August 25, 2011
The Lord be with you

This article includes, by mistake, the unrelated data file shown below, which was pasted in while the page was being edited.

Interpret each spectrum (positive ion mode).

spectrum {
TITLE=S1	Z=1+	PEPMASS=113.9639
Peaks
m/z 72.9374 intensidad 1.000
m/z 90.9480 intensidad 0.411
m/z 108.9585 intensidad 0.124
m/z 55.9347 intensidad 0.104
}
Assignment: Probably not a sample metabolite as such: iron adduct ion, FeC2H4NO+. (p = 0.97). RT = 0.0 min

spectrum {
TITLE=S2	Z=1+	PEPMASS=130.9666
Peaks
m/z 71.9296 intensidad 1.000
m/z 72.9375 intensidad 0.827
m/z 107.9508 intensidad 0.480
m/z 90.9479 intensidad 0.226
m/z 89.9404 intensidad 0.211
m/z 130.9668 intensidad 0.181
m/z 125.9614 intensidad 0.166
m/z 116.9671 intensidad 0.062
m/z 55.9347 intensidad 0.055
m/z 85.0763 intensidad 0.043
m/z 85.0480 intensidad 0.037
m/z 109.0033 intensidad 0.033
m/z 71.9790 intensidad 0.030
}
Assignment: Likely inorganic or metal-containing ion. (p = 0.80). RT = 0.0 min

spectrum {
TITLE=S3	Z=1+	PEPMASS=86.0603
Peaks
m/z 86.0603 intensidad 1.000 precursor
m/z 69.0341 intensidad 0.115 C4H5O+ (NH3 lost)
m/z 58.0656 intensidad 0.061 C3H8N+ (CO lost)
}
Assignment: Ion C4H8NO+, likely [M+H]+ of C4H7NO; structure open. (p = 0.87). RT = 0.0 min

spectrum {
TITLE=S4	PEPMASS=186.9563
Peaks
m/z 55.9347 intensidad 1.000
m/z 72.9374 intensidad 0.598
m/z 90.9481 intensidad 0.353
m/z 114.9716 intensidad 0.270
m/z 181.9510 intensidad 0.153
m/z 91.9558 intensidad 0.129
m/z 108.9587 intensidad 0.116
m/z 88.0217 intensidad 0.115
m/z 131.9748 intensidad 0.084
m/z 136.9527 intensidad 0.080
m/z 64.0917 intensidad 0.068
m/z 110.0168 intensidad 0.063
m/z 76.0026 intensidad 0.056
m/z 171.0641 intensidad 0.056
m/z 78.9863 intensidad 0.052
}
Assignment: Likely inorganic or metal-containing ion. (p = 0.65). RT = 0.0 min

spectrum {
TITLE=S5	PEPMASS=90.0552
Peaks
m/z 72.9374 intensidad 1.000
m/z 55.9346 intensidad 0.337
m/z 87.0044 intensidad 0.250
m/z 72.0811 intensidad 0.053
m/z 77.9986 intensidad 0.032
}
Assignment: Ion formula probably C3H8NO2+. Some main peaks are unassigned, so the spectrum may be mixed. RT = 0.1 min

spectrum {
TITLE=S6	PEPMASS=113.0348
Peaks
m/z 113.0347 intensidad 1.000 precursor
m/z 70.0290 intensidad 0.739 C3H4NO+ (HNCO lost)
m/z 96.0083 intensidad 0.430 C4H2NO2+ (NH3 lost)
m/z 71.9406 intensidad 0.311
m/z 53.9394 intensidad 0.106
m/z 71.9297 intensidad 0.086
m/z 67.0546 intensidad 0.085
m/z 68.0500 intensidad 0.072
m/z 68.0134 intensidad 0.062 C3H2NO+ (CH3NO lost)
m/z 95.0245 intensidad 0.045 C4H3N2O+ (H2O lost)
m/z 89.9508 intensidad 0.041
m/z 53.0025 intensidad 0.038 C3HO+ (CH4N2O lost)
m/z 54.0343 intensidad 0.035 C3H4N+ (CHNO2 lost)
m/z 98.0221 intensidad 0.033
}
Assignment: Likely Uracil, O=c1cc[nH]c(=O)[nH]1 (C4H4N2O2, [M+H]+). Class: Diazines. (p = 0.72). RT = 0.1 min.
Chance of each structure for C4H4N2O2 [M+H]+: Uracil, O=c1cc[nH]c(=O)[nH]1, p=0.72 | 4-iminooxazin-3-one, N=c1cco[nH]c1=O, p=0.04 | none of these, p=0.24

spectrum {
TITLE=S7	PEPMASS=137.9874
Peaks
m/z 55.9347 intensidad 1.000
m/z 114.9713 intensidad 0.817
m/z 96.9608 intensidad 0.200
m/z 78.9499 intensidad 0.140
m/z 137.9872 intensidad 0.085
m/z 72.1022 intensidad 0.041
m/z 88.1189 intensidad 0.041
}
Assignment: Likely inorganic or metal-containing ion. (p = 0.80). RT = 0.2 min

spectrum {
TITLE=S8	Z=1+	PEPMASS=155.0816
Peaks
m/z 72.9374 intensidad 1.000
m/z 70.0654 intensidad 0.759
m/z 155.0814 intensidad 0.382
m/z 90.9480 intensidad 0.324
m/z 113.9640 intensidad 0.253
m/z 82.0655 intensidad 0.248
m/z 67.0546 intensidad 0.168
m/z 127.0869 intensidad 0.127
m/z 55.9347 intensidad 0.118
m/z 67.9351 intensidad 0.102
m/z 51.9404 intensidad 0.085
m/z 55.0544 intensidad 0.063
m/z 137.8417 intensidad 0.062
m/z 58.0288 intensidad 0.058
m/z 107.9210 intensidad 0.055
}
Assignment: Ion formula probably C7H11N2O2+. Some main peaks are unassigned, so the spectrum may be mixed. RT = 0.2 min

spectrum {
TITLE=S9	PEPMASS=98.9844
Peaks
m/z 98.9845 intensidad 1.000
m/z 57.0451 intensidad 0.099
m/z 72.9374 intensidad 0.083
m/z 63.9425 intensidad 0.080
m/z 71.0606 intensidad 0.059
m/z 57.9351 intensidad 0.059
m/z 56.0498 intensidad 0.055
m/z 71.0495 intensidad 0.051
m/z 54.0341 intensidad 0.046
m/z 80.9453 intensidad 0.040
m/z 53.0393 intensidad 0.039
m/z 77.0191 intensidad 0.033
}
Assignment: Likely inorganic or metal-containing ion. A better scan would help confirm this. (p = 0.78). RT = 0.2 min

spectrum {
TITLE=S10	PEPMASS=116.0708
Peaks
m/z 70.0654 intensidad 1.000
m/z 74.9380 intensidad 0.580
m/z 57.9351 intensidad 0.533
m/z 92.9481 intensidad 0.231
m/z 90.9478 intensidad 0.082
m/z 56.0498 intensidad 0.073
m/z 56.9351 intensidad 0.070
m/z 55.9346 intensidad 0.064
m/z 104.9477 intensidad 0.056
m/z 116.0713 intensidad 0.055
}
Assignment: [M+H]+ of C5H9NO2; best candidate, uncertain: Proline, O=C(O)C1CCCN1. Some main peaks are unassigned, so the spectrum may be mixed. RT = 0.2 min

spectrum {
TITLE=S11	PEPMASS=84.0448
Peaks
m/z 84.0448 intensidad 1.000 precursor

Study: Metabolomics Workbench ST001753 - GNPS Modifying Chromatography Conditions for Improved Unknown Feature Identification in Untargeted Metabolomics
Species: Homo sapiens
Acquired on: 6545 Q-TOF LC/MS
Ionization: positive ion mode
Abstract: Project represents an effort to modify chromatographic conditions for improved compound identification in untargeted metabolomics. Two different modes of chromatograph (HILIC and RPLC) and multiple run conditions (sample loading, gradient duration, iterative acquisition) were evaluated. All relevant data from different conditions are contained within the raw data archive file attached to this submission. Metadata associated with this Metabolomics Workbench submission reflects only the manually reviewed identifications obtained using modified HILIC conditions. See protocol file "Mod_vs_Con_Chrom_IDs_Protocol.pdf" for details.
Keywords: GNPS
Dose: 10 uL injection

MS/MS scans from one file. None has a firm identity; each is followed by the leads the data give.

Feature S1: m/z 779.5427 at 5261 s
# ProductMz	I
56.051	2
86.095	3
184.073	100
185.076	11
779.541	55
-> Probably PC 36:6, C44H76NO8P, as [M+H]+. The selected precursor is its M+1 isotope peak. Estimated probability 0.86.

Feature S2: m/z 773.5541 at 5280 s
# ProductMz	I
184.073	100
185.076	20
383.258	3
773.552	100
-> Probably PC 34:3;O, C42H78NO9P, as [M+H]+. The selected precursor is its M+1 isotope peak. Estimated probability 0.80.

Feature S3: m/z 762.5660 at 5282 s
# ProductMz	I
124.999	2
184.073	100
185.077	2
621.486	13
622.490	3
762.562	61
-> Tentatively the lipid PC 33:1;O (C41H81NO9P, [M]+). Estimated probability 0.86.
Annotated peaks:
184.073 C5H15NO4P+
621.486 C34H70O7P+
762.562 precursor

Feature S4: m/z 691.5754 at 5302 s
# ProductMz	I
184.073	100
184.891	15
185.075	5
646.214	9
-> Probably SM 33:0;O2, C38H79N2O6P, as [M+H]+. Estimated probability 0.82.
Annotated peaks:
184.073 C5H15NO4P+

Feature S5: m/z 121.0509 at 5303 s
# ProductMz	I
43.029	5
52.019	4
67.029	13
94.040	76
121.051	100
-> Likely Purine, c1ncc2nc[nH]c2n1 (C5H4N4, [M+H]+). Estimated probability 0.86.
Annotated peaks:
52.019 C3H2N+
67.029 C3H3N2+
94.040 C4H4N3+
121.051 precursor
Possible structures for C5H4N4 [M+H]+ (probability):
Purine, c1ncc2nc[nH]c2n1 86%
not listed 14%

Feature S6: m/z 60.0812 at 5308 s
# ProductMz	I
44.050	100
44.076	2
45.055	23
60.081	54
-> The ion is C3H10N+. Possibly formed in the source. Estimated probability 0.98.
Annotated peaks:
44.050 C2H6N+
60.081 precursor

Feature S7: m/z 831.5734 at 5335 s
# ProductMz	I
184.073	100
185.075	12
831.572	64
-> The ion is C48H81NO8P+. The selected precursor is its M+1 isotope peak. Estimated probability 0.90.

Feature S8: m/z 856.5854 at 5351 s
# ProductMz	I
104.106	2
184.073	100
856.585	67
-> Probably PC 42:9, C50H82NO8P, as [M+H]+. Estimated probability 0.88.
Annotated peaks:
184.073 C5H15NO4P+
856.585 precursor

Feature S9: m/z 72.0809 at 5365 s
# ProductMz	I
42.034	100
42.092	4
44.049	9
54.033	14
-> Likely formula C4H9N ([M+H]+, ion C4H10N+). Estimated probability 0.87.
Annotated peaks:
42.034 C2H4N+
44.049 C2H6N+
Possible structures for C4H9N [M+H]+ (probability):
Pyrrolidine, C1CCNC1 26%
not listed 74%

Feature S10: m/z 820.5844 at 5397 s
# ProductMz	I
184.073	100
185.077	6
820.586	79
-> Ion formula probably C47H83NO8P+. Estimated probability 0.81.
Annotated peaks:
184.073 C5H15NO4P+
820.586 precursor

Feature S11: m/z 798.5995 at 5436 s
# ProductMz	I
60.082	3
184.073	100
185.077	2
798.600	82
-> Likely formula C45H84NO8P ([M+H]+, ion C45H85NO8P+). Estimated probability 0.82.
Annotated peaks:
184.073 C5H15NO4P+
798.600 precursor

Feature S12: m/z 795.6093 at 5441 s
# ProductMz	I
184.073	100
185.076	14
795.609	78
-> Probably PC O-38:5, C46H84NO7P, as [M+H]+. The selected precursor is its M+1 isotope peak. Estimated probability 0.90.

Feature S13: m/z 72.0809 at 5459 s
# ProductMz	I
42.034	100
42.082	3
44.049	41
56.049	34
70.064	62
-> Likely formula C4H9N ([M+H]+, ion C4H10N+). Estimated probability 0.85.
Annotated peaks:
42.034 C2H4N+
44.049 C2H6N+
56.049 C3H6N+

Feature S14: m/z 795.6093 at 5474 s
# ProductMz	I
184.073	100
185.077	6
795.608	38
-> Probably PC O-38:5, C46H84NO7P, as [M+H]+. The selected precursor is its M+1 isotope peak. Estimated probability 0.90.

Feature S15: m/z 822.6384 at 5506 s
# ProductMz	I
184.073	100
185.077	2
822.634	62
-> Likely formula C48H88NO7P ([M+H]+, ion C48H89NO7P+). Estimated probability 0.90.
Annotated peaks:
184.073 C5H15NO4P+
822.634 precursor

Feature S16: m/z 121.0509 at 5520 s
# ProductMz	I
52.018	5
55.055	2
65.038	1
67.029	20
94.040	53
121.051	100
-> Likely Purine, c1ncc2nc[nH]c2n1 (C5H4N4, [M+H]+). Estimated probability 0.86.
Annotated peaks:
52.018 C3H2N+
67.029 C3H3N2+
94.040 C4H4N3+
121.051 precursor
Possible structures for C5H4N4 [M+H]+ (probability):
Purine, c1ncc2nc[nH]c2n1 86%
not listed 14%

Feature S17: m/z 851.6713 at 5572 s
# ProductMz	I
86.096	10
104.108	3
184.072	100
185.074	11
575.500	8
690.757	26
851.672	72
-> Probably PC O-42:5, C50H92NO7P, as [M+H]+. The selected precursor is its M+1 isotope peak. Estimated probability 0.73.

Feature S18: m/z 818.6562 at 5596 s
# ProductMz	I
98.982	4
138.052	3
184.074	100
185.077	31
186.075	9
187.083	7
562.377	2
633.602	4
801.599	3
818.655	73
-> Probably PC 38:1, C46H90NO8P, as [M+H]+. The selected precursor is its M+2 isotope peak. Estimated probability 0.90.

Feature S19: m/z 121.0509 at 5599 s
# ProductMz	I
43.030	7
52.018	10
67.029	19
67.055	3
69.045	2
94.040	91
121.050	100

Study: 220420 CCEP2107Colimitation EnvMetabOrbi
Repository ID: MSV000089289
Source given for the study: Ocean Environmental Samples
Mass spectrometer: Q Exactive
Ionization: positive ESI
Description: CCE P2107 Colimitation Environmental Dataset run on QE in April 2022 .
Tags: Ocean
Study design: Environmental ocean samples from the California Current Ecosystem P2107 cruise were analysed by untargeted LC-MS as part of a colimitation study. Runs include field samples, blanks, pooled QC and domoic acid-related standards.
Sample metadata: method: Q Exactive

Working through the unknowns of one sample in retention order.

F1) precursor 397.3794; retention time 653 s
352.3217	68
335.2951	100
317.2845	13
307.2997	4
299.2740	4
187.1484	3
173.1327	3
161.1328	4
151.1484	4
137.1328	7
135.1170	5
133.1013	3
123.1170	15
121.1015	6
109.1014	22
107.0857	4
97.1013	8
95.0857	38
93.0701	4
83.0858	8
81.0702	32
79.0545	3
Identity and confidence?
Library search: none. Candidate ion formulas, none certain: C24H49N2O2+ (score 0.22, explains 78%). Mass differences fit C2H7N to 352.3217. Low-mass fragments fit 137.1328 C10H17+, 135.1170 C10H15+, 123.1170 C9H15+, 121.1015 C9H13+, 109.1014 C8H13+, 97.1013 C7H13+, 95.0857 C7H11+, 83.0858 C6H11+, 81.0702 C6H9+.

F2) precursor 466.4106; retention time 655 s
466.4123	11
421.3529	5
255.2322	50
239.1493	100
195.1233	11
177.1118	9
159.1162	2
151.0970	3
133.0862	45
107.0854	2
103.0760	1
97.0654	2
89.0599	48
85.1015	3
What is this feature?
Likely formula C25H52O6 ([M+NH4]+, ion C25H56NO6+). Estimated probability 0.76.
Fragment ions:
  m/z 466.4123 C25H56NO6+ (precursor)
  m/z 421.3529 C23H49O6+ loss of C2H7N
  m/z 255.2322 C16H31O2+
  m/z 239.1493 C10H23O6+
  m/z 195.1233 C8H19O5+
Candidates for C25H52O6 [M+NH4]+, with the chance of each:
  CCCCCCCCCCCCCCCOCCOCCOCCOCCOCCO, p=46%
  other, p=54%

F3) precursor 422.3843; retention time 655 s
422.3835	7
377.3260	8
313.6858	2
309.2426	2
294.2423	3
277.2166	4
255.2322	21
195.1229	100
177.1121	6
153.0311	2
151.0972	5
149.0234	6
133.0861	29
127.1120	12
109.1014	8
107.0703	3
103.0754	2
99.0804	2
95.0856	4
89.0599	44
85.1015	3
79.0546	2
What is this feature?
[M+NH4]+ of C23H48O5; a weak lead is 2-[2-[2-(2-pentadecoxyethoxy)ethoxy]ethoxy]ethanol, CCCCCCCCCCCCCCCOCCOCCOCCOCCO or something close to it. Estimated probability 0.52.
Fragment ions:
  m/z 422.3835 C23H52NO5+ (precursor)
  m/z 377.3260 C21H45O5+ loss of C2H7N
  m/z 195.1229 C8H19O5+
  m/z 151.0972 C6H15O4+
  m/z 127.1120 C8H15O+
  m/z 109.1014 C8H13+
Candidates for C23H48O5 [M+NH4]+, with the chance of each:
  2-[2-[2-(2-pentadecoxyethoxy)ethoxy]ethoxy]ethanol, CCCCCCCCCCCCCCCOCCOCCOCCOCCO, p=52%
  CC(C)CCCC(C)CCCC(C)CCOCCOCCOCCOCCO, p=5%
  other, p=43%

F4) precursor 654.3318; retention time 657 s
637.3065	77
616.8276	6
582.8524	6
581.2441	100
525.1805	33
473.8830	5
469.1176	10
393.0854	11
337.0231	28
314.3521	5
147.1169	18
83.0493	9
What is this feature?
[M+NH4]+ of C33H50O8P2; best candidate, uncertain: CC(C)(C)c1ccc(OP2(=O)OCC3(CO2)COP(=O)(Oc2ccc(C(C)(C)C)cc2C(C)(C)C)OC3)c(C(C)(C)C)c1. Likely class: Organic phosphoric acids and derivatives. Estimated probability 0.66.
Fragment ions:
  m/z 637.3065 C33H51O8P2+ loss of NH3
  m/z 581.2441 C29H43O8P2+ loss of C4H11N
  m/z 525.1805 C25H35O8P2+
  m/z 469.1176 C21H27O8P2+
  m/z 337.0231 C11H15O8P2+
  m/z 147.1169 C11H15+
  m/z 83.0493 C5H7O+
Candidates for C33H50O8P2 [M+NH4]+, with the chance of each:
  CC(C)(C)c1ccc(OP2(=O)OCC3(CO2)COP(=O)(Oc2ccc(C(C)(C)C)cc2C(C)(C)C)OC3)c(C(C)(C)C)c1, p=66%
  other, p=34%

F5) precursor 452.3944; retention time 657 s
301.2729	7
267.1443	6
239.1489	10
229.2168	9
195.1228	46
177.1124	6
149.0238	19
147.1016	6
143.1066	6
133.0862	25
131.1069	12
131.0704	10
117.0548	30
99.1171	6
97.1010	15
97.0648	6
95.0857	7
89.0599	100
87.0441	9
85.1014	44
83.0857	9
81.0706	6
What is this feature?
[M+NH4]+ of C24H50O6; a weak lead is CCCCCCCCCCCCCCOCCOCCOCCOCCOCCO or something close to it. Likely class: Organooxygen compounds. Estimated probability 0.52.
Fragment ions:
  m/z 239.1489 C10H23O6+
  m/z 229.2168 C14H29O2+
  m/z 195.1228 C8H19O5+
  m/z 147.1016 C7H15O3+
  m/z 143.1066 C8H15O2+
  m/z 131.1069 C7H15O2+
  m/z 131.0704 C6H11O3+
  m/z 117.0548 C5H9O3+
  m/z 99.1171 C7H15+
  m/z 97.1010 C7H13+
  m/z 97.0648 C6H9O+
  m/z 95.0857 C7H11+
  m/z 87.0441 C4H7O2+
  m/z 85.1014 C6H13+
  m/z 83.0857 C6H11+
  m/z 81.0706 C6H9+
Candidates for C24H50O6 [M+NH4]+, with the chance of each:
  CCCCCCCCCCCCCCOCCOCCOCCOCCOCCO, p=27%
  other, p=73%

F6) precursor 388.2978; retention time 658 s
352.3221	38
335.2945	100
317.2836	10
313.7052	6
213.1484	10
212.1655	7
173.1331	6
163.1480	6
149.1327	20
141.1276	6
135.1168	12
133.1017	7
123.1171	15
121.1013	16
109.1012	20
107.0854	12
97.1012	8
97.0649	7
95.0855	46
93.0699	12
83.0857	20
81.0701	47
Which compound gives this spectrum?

This coming Sunday is the Eleventh Sunday after Pentecost. It also is the Commemoration of Augustine of Hippo, Pastor and Theologian. Augustine (354-430) was the Bishop of the city of Hippo in North Africa and is considered one of the most eminent, if not the most eminent, of the Latin Church Fathers. You are considered a “Latin” Church Father if you wrote in Latin. You are considered a “Greek” Church Father if you wrote in Greek. Augustine’s sometimes wild younger years are covered in his book, “Confessions,” which is on our book club’s reading list for the coming year. His voice was decisive at several Church Councils. Though his father didn’t become a Christian until shortly before his death, his Mother Monica was a committed Christian whom he praised in his writings. This coming Saturday, August 27, is set aside to commemorate her. Ambrose (340-397), bishop of Milan, was instrumental in the conversion of Augustine. Ambrose is commemorated on December 7 and is one of the four saints we will learn more about in this year’s Mid-Week Advent series – The Saints of Advent (the other saints are John of Damascus, Nicholas of Myra, and Lucia). Each of these heroes of the faith is commemorated during the Advent Season. Martin Luther was an Augustinian monk. Though this order was not formed until 1256, they were strongly influenced by the thought of Augustine. Through this connection Augustinian thought had a real impact on the Reformation. There is so much more that can be written about Augustine that I will try to put up a separate post about him.